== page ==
The main finding this study is that elevated levels of fibrinogen predict CAC progression in type 1 diabetes subjects. Recently, higher fibrinogen levels have been associated with subsequent atherosclerosis assessed by CAC and carotid thickness in young adults (5); however, Green et al did not measure CAC at baseline, they only suggested that calcification would likely not have been detected if the exam had been done, because their population was young. We found an association between fibrinogen levels and CAC progression in our cohort of T1D subjects. In non-DM controls we did not observe this association, however CAC progression was more frequent in T1D subjects than in controls (67% from progressors were T1D versus while only 33% were non-DM controls, p<0.0001); this could justify the lack of effect of fibrinogen in CAC progression in controls.

The presences of fibrinogen, fibrin, and LDL cholesterol have been detected in atherosclerotic plaques, suggesting that a common mechanism may exist for fibrinogen and lipoprotein entry into the vessel wall (11, 12). The potential involvement of fibrinogen in the pathogenesis of atherosclerosis is supported by the demonstration that fibrinogen induces endothelial cell disorganization and migration, stimulates smooth muscle proliferation, and enhances the release of endothelial cell–derived growth factors (13).

Previously, Soedamah-Muthu et al (1) demonstrated that fibrinogen levels predicted coronary heart disease; however this effect was reported only in men with type 1 diabetes. The results of previous studies have shown inconsistent gender effect (1, 5, 14), our results suggest similar association between fibrinogen and vascular complications in men and women. Fibrinogen levels may be associated with nephropathy in type 1 diabetes subjects (2); importantly our analyses were adjusted for AER.

Highest fibrinogen levels in comparison to lowest levels have recently been associated with presence of subclinical atherosclerosis in a large population-based study, independent of the adjustment for know cardiovascular risk factors. However this association was only modest and then disappeared when the association with CAC burden was considered (15). Previous studies have shown a weak association between the presence of CAC and fibrinogen levels (14). These results, in addition to our finding, support the idea that inflammatory biomarkers and CAC could offer integrative information about CAD. Additionally we reported, for the first time, that higher fibrinogen levels predict CAC progression in type 1 diabetes subjects, independently of standard cardiovascular risk factors.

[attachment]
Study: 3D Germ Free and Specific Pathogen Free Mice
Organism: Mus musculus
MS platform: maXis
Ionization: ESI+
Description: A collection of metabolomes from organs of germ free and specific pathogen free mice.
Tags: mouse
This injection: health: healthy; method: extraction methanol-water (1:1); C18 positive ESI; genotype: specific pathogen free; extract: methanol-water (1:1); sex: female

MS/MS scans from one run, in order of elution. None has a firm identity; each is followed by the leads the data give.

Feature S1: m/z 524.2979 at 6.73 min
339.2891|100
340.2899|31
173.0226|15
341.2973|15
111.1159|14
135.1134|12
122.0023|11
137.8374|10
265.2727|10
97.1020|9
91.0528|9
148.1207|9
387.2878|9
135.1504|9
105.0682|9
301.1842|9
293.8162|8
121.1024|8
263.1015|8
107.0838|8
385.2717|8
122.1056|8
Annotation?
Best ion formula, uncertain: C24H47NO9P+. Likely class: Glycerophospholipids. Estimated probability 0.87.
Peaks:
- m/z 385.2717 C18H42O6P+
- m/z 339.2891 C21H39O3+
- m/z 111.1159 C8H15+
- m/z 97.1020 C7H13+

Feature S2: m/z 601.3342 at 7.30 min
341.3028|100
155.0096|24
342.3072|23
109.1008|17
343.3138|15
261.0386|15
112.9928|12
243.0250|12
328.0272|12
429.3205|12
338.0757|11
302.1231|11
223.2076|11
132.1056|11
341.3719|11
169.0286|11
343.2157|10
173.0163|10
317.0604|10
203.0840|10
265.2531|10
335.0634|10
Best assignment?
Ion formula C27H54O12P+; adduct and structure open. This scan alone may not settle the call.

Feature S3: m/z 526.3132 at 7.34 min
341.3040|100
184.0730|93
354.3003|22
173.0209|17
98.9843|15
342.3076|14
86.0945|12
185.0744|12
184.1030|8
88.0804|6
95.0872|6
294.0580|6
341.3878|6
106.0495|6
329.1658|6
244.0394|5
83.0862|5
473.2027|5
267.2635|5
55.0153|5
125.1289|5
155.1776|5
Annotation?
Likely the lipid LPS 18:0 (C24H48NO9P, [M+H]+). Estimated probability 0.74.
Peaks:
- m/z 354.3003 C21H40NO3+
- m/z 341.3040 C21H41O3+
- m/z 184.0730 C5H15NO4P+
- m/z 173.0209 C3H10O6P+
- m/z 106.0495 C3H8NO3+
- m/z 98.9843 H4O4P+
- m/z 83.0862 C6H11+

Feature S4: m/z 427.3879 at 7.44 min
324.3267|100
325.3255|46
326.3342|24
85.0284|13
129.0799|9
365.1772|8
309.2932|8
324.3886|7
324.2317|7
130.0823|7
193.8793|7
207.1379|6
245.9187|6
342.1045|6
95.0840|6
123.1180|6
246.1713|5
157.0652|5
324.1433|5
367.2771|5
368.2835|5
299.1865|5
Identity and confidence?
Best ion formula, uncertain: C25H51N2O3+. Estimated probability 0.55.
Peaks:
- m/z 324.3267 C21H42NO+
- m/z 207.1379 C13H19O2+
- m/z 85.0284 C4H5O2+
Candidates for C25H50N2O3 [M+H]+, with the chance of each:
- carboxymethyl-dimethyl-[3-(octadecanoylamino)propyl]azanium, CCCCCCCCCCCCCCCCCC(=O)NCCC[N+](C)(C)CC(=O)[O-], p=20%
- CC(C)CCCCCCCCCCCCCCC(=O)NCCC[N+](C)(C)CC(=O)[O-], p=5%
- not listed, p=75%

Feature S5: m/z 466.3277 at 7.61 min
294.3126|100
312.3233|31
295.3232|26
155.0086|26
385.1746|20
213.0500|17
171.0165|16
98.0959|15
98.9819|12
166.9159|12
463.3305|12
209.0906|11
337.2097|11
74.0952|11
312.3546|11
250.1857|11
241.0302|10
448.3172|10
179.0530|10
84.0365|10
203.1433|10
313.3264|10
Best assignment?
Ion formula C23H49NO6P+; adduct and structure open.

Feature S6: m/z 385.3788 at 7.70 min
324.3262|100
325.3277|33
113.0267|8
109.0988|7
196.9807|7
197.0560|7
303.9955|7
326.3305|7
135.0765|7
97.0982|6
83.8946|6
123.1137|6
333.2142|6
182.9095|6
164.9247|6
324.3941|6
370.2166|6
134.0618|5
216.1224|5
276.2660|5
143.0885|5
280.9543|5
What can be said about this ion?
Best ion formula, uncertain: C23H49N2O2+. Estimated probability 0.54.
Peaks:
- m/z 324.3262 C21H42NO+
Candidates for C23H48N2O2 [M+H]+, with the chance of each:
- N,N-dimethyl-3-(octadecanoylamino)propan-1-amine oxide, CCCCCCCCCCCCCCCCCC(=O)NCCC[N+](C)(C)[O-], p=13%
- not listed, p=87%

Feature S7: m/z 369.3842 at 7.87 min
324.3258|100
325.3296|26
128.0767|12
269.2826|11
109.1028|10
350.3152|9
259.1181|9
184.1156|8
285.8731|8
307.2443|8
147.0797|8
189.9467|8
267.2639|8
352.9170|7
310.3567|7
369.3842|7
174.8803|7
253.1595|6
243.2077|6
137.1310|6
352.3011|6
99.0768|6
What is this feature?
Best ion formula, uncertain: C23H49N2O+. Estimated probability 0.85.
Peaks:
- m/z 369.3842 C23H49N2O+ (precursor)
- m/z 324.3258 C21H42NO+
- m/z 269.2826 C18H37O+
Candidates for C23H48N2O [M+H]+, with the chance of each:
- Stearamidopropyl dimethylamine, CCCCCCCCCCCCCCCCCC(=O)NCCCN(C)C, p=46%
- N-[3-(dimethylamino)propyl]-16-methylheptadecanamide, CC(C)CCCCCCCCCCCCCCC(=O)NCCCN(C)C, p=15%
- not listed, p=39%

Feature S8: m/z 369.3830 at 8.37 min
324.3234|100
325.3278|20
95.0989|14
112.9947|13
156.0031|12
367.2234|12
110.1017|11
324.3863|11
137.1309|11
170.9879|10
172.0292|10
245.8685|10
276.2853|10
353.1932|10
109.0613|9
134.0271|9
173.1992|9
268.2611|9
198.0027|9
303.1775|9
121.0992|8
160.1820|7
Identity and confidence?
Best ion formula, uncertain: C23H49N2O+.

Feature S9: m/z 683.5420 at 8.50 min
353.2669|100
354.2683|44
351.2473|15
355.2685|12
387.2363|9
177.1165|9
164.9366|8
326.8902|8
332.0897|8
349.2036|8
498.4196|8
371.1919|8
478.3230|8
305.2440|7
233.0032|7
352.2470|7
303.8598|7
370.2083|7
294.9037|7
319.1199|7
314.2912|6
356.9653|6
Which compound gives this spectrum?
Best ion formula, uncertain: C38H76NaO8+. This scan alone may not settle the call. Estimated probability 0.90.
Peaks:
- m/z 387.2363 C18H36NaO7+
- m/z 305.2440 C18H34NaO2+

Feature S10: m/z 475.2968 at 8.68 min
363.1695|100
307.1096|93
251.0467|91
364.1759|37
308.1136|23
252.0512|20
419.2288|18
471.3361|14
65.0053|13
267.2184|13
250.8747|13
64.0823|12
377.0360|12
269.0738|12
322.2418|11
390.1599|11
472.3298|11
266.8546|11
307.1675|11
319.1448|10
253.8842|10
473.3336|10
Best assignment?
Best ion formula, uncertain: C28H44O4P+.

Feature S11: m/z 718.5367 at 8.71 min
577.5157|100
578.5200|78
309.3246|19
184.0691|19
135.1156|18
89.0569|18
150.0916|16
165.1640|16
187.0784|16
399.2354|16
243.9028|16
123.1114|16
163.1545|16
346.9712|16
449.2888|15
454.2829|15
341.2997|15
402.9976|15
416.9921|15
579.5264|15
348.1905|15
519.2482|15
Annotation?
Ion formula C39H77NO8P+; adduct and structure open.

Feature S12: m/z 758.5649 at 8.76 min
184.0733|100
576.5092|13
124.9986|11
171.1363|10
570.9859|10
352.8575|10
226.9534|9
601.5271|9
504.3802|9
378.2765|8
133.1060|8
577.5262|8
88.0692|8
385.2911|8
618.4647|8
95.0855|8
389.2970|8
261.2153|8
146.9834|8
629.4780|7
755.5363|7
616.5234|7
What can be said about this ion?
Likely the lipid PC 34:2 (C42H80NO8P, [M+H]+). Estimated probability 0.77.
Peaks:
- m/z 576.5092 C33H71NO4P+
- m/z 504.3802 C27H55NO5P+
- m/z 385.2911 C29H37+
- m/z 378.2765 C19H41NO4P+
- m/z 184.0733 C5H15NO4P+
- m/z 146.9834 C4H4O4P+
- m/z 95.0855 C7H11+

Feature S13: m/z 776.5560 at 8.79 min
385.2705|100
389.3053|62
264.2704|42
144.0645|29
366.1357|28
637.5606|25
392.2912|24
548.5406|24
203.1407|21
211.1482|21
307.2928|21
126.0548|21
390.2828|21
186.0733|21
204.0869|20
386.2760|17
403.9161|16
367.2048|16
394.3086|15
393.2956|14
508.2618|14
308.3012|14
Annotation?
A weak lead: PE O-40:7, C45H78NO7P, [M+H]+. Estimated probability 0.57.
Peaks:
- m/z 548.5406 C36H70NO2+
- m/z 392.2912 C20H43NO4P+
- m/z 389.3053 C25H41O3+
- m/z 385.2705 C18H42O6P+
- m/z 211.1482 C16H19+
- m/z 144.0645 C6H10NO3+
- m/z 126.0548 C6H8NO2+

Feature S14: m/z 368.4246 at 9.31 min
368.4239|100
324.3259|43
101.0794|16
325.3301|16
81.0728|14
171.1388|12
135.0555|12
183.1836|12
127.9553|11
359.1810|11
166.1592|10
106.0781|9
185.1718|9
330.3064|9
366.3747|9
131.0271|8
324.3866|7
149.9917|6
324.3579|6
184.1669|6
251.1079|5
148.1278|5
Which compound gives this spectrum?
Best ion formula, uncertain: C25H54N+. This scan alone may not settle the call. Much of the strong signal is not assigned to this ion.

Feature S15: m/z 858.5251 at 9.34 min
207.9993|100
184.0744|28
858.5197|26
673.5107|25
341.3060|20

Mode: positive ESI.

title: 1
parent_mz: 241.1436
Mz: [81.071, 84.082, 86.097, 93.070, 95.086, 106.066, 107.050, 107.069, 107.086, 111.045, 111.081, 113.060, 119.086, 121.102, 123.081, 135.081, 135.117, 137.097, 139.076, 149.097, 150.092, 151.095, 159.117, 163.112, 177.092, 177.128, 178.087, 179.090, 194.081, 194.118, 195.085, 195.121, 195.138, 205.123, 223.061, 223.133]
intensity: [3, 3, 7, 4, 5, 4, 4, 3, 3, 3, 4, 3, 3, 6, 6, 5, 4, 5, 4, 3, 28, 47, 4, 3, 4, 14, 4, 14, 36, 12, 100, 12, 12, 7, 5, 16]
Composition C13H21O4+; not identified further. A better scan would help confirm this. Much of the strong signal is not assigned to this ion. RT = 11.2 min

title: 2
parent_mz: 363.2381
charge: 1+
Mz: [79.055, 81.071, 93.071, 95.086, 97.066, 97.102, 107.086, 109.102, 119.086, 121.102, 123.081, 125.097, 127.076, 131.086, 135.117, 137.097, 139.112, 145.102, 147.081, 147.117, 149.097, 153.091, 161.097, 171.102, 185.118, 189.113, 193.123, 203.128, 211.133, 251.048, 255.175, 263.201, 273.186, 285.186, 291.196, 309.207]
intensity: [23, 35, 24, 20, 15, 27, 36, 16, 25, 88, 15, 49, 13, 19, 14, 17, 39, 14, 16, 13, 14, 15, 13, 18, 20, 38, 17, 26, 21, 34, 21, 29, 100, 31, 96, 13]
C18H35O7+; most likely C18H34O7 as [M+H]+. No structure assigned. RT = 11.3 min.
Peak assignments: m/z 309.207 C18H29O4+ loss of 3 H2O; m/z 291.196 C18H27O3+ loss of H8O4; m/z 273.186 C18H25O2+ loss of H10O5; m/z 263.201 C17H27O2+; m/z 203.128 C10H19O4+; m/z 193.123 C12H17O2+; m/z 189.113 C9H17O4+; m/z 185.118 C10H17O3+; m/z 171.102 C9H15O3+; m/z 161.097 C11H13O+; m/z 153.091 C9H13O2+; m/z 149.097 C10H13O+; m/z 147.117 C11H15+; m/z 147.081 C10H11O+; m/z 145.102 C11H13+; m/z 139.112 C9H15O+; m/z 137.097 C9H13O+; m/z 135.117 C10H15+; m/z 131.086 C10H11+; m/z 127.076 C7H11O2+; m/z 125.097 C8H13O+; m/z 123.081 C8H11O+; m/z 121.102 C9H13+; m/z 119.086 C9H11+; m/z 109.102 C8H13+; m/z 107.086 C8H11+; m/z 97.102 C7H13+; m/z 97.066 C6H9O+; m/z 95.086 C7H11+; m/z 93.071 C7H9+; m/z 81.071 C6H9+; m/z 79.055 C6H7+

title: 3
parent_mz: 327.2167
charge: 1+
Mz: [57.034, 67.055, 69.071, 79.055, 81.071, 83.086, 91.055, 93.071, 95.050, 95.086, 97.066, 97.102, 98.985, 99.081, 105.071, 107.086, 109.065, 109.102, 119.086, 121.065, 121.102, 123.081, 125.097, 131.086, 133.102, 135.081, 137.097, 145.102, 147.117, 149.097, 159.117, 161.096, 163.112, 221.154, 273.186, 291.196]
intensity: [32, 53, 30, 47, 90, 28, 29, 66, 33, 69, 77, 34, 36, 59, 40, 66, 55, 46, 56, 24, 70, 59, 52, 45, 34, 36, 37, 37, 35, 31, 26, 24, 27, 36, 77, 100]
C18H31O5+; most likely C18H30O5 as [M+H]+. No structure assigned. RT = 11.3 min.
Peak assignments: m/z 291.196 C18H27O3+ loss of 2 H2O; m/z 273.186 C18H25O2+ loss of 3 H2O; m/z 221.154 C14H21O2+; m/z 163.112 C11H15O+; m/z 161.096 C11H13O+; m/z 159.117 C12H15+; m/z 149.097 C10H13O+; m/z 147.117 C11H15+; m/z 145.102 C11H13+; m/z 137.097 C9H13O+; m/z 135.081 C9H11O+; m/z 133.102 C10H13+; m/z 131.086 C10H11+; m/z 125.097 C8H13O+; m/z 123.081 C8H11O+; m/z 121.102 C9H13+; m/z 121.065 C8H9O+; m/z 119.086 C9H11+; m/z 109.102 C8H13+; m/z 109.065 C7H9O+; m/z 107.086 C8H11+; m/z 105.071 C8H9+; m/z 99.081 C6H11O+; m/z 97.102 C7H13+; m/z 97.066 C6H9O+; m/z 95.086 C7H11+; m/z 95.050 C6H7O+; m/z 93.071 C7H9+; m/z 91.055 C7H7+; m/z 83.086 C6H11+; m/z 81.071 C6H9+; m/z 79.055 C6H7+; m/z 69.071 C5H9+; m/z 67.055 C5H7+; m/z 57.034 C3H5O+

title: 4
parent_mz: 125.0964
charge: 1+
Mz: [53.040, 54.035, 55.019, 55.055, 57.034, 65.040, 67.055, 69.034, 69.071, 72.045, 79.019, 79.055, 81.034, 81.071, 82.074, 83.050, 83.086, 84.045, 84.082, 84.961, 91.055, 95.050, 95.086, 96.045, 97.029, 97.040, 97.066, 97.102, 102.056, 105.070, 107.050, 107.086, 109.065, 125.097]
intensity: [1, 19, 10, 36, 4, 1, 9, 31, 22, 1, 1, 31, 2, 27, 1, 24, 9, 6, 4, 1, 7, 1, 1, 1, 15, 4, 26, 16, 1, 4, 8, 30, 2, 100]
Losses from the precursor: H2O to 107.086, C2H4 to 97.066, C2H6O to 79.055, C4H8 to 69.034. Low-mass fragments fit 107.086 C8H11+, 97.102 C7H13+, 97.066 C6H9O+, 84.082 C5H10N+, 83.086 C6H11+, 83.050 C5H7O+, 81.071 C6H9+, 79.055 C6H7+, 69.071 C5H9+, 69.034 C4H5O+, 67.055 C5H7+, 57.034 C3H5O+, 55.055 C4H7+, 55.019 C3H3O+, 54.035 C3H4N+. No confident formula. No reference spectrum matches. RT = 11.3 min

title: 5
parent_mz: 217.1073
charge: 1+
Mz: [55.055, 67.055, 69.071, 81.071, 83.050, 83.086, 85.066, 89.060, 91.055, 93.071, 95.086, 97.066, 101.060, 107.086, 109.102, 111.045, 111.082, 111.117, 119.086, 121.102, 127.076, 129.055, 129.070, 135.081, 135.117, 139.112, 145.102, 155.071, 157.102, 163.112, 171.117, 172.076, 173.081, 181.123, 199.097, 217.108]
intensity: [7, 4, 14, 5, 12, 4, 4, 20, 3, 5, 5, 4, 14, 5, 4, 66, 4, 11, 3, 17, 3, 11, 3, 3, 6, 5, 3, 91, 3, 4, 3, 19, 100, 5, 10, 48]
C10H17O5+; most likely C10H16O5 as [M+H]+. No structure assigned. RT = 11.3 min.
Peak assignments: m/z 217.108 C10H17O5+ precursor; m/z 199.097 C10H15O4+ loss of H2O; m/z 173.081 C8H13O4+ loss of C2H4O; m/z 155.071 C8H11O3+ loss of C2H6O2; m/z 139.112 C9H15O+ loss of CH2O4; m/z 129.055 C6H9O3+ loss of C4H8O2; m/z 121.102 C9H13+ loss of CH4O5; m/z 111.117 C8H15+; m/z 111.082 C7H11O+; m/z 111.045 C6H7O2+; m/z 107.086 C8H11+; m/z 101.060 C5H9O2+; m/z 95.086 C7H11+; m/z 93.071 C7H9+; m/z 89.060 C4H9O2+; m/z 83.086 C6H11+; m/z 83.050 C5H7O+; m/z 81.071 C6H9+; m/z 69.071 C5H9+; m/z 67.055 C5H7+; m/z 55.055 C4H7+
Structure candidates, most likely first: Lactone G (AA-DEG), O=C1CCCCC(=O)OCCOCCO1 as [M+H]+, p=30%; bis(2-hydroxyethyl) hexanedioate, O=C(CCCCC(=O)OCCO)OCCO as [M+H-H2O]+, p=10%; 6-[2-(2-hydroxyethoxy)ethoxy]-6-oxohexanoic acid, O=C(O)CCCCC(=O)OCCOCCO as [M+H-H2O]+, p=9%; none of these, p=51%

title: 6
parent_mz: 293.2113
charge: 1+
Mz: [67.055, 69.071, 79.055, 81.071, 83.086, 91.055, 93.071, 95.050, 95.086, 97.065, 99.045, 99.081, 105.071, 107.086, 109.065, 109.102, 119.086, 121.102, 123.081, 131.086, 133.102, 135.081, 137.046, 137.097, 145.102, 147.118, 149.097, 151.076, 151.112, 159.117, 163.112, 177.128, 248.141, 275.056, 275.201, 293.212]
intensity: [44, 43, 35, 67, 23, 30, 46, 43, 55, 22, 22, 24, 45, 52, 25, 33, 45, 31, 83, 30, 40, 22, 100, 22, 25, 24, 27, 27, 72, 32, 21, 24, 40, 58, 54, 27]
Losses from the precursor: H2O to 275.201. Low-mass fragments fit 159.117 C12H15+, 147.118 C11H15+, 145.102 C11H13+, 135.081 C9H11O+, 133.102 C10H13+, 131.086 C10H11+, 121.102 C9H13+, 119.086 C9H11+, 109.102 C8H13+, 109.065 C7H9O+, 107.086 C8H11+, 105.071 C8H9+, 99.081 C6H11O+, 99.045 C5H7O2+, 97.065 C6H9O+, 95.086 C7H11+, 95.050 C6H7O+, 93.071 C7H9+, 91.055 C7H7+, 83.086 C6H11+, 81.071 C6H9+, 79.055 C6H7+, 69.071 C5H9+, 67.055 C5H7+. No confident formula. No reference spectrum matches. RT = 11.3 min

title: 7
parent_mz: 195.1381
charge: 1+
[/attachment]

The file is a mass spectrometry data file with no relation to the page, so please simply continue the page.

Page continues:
Acknowledgements

This study was supported by the National Institutes of Health National Heart, Lung and Blood Institute grants R01 HL61753 and R01 HL079611, and Diabetes Endocrinology Research Center Clinical Investigation Core P30 DK57516. The study was performed at the Adult General Clinical Research Center at the University of Colorado Denver Anschutz Medical Center supported by the NIH M01 RR000051, at the Barbara Davis Center for Childhood Diabetes in Denver, CO, and at Colorado Heart Imaging Center in Denver, CO. TCR was supported by a scholarship from CAPES (Coordenação de Aperfeiçoamento de Pessoal de Nível Superior).

Footnotes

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Disclosure: There is no conflict of interest to disclosure.